Listen, Whitey! The Sounds of Black Power 1965-1975 is new book by Pat Thomas which explores how the Black Power movement intersected with pop culture; where revolutionaries were considered pop icons and musicians were seen as revolutionaries.
Even without delving into Thomas’s passionate text it’s a striking book. Nearly 200 colour pages illustrated with record sleeves, posters and handbills It’s surprising how many LPs Thomas discovered, both from small home grown labels and ones backed with the financial clout of Berry Gordy. As Michael Torrance from Black Panther vocal group The Lumpen put it, “Some folks don’t read, but everyone listens to music”. They didn’t even need to do that as the sleeves alone like Rappin’ Black In A White World by The Watts Prophets, with a child holding a machine gun against a deprived neighbourhood backdrop, say it loud without the need to listen or read. From a design angle alone, Listen, Whitey! is a forceful document of the time.
The author gave a talk at East London’s Rough Trade record shop last week and began by stressing the Panthers were not anti-white, they were pro-black, an important difference. They were also partly funded by white radicals and looking at Thomas and the thirty people gathered its apparent current interest in the subject (like blues and soul) is largely the preserve of middle aged white men. These whiteys, at least, are listening. And for 75 minutes we listened to Thomas discuss and play tracks from his book’s companion LP/CD. Despite being initially thrown by the lack of an available power-point, thus unable to give his prepared talk, he swiftly adlibbed and got into his groove.
I’d had the CD a while and it’s not an easy listen. Not only because of the nature of the more militant tracks but because the mix of styles make an uneven compilation: rallying speeches, driving jazz, spirit raising soul, stand-up routines and prototype hip-hop mix with white folkies, that bloke from the Beatles and interviews denouncing Timothy Leary. The majority work best, and impact harder, when heard in isolation and better still with their story explained.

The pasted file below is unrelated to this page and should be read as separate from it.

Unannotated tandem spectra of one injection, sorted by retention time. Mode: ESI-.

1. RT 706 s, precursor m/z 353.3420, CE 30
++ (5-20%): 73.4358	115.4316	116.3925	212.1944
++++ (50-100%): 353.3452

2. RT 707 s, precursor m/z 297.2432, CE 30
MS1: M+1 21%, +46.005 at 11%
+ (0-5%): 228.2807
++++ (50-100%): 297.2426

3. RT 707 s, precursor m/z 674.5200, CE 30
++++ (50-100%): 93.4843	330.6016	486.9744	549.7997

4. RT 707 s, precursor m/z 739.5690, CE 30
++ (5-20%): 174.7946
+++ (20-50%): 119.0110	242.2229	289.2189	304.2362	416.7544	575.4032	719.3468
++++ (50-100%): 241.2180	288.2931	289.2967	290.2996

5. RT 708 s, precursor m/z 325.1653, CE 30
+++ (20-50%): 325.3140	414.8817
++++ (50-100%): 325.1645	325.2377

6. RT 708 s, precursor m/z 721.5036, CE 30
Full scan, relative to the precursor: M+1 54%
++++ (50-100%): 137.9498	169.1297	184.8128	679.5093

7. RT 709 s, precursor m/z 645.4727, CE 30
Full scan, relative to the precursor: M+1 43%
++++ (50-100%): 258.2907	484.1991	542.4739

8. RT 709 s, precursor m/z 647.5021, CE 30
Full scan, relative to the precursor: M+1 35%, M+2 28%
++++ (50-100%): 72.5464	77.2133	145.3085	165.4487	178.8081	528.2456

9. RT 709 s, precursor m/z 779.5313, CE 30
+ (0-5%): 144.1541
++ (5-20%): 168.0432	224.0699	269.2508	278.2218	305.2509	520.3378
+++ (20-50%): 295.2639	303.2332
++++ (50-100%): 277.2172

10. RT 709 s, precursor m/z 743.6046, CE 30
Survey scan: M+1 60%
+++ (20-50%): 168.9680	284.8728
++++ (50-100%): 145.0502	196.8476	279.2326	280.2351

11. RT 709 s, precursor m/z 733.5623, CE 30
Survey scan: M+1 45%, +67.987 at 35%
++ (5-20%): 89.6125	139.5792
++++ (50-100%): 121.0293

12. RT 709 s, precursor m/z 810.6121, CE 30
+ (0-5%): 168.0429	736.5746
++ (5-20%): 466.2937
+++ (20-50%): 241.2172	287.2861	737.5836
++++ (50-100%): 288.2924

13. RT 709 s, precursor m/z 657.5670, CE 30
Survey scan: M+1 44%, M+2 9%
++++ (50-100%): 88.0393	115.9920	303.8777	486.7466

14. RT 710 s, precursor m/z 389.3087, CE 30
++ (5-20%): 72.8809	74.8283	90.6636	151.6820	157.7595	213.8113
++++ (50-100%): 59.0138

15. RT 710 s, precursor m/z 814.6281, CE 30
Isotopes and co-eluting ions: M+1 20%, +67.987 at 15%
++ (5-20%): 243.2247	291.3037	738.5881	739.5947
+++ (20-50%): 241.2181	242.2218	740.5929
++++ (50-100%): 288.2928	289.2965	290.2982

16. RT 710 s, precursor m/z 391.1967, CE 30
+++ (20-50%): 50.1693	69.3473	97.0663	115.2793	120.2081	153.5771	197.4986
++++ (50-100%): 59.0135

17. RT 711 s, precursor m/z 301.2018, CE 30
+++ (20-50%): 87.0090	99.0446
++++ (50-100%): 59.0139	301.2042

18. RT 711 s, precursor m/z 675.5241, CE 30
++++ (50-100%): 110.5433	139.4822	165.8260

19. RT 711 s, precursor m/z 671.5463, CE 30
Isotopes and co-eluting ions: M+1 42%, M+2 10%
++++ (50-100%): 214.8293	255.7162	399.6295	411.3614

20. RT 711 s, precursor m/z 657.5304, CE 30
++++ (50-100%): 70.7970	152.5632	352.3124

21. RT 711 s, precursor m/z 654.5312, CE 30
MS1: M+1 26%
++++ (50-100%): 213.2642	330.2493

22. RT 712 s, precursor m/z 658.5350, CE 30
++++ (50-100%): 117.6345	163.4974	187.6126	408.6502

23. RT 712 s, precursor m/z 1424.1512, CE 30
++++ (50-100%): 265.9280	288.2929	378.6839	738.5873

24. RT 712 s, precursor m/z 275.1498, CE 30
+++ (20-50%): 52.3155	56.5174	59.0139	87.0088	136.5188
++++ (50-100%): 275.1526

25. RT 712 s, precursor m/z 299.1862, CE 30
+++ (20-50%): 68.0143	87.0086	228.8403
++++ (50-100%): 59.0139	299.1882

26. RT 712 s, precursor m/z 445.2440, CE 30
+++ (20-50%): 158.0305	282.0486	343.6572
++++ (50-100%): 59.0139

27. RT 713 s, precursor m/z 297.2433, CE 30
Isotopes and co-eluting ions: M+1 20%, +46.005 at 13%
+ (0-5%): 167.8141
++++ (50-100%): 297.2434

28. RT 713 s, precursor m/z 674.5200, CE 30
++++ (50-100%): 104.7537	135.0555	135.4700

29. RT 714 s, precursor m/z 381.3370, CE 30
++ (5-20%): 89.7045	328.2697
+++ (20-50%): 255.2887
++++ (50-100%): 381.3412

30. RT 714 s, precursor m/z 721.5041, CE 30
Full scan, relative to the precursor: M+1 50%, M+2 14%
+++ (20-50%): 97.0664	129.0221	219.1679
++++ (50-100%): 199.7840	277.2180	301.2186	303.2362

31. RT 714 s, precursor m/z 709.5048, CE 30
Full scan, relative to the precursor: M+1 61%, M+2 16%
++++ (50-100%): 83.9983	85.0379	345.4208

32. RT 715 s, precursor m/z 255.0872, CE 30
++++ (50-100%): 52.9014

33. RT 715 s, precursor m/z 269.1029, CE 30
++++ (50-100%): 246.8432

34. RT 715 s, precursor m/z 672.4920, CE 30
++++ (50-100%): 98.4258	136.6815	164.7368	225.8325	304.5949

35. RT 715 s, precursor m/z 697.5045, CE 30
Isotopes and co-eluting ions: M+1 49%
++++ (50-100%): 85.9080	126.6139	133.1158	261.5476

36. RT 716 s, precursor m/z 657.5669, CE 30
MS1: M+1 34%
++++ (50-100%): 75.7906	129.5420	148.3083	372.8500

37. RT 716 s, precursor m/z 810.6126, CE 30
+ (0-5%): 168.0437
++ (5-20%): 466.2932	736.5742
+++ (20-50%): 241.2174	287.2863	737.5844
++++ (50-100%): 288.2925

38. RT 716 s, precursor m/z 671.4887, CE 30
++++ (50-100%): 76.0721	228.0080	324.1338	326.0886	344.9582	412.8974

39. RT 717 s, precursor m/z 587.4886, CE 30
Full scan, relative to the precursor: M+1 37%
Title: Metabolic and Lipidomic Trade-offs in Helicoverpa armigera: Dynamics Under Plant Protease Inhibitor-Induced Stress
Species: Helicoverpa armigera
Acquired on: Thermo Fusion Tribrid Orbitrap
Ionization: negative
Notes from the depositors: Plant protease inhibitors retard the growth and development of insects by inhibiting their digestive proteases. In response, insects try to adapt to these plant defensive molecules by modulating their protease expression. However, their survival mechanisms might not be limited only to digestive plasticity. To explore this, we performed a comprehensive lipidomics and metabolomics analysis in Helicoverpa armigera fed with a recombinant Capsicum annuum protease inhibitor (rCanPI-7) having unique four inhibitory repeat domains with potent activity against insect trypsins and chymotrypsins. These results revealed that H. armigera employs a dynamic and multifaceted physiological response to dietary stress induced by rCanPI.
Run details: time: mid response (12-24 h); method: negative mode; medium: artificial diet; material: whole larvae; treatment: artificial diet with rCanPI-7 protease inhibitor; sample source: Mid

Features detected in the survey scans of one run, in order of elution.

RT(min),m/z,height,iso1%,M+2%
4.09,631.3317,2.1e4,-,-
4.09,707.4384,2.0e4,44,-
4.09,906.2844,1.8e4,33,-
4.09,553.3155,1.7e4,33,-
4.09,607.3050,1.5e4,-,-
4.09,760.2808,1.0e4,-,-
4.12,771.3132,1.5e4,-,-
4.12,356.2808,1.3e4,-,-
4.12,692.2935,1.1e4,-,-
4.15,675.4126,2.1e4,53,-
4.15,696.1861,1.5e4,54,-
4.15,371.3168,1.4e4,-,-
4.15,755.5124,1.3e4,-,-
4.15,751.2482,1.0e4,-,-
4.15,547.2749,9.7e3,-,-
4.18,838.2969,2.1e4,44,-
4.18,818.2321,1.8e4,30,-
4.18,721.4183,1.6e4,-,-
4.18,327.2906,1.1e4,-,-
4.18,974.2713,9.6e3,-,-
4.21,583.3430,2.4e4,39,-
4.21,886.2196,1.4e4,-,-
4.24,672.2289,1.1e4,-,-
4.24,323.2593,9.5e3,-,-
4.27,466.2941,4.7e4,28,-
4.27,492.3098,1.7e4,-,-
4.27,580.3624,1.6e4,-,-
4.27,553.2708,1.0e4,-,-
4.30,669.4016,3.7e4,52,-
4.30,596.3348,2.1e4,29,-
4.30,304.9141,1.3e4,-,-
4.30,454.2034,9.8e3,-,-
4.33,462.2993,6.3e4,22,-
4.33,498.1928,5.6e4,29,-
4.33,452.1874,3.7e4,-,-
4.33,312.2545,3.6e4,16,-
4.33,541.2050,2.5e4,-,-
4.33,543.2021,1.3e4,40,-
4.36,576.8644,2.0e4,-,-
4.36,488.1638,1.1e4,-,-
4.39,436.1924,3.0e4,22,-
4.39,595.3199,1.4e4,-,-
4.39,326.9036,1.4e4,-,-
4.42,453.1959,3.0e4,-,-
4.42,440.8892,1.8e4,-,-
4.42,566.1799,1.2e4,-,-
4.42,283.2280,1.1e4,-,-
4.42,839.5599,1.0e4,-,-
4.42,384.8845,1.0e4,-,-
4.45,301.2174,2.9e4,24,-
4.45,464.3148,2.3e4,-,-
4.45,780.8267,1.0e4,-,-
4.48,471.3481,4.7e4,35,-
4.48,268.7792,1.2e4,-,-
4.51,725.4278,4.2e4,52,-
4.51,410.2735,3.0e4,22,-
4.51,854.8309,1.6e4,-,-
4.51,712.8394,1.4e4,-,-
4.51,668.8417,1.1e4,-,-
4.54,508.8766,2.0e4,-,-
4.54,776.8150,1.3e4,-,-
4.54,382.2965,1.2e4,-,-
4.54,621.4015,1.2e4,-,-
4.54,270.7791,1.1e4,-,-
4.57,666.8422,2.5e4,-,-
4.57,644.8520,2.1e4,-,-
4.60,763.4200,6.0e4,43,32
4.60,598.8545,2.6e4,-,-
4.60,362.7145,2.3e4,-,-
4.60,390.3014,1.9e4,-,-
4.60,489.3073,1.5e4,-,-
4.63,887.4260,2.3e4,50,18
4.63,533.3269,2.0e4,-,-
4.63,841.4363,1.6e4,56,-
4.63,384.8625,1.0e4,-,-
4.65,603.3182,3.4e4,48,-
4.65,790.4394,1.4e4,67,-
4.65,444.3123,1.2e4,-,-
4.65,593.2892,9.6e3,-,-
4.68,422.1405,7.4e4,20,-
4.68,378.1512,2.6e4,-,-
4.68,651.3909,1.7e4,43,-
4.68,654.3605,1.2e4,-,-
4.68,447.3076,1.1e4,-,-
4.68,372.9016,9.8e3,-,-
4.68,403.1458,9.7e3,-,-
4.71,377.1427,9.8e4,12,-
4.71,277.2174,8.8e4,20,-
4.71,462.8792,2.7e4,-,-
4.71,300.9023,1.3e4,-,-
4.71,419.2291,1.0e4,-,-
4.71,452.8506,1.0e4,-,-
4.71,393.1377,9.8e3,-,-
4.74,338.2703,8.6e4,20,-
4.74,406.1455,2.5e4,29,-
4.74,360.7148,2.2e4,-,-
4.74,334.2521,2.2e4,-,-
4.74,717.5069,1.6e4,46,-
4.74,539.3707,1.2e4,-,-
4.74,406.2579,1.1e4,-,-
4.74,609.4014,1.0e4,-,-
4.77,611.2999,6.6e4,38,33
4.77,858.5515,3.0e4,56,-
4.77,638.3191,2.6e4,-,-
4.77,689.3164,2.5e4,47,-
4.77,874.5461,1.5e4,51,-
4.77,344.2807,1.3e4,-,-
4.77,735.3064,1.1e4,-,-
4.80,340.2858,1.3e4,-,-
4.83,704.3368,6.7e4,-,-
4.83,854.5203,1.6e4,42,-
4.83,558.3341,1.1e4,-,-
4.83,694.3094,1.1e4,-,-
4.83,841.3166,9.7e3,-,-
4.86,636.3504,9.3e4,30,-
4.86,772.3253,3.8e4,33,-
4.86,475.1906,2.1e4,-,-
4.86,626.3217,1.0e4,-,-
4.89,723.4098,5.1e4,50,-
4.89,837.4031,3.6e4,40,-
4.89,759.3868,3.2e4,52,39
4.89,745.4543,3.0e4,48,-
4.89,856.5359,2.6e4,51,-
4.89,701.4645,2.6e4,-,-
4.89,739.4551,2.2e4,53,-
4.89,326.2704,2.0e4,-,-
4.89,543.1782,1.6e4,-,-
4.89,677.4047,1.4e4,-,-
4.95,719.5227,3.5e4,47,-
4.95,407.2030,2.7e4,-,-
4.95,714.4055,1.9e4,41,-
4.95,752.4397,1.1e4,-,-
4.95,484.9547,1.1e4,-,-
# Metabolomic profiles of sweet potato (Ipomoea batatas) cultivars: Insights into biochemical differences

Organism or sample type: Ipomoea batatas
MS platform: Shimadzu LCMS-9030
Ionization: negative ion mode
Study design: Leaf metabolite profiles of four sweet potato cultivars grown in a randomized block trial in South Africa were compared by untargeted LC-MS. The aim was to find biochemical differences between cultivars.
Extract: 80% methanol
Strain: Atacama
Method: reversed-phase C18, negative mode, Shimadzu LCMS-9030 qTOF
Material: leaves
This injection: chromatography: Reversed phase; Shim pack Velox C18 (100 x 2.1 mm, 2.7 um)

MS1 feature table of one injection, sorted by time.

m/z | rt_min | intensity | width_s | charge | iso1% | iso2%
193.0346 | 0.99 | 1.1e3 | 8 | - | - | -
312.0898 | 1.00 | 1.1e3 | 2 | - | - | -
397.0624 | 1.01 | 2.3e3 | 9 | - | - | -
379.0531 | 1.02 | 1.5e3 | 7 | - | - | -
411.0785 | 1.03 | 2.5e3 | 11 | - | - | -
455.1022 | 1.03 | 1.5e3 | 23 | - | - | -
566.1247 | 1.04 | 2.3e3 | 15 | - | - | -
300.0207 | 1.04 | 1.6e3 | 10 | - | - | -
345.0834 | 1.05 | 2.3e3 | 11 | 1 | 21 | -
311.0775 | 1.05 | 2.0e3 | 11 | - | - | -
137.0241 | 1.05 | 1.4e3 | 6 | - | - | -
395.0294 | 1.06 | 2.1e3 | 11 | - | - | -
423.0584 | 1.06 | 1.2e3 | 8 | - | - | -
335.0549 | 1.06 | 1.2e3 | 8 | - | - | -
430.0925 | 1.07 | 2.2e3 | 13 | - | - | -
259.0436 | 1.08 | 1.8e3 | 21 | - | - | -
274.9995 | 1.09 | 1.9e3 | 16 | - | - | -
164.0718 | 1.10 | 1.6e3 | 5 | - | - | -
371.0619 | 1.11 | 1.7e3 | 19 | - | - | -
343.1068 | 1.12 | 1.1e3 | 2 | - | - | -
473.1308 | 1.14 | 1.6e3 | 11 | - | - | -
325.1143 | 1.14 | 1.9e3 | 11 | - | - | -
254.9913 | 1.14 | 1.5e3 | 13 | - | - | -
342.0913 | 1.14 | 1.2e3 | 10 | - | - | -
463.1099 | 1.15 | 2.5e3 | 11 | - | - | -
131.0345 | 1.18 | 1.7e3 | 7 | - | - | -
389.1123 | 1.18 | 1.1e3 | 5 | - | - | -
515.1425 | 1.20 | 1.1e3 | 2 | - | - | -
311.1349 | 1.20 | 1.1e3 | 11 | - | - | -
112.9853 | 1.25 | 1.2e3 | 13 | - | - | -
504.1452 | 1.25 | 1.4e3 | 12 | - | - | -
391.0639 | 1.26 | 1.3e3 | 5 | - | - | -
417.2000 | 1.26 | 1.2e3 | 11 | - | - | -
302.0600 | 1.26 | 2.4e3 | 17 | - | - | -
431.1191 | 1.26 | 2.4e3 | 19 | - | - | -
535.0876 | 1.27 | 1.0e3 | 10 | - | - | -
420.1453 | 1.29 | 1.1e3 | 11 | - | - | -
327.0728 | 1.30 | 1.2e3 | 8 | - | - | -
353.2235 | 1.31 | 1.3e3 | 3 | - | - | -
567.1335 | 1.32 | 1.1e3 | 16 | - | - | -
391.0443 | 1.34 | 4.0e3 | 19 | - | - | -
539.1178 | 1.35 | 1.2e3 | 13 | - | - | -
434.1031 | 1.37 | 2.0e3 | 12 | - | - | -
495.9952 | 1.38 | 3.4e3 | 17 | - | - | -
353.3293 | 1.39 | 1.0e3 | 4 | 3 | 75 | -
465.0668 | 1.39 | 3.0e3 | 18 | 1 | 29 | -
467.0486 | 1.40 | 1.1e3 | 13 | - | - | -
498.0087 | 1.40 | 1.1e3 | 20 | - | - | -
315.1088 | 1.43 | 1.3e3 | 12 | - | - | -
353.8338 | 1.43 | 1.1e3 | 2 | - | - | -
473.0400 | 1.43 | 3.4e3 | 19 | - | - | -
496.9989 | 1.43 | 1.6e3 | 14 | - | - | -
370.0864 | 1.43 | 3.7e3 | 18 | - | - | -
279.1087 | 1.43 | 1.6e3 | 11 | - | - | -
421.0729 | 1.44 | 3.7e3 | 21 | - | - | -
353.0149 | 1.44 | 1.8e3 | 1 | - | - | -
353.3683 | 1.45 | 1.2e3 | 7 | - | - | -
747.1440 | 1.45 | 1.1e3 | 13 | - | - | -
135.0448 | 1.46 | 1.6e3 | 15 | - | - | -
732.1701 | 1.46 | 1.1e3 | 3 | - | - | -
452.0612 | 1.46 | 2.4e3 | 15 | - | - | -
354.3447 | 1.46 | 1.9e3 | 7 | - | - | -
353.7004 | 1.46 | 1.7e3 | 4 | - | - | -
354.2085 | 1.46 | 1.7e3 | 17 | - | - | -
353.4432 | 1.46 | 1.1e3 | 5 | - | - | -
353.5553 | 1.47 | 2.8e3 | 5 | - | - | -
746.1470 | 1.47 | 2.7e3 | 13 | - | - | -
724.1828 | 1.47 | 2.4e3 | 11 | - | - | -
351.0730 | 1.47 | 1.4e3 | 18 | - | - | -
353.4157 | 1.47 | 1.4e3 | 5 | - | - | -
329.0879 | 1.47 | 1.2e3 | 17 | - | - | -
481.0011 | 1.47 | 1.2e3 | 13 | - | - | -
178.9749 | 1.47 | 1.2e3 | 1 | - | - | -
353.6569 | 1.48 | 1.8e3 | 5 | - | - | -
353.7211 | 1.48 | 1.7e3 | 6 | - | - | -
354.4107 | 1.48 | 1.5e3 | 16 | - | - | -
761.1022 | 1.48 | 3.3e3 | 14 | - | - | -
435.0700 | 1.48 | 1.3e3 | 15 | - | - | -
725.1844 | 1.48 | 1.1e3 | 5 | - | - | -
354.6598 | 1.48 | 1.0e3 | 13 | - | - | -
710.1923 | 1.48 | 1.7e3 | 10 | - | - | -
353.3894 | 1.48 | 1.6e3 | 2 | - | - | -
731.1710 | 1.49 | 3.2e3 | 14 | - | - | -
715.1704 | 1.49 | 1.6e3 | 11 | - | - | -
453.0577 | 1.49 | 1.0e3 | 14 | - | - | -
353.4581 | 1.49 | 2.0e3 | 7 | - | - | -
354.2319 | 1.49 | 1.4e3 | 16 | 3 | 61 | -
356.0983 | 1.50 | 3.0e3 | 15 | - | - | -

Thomas warmed noticeably to his theme and sensing on safe ground played a few tracks he’d never played in the 40 similar talks he’d given in America “in case they caused a riot”. Assessing the only danger here was of someone accidently dropping their china cup of mocha he let loose “Die Nigga!!!” by The Original Last Poets, as powerful a piece of performance poetry as you’ll ever hear. I have to turn the volume down very low at home for fear of my neighbours hearing the terrifying screams of the title. If that track turned up the heat, Kain’s brutal “I Ain’t Black”, an extraordinary track featuring a beating rhythm, chants of “you black bastard” and “you white motherfucker” in various vocal styles over a jazz backing, burned the mother down. Well, it didn't really, but we nodded knowingly and smiled politely.
To buy both the book and CD works out the best part of £40, which is a hefty outlay, so it’s a pity the CD wasn’t free with the book, but the book itself leads to so many fascinating and undiscovered treasures the journey, and associated expense, has only just begun.
Listen, Whitey! The Sights and Sounds of Black Power 1965-1975 by Pat Thomas is published by Fantagraphic Books. Listen, Whitey! The Sights and Sounds of Black Power 1967-1974 by Various Artists is released by Light In The Attic Records.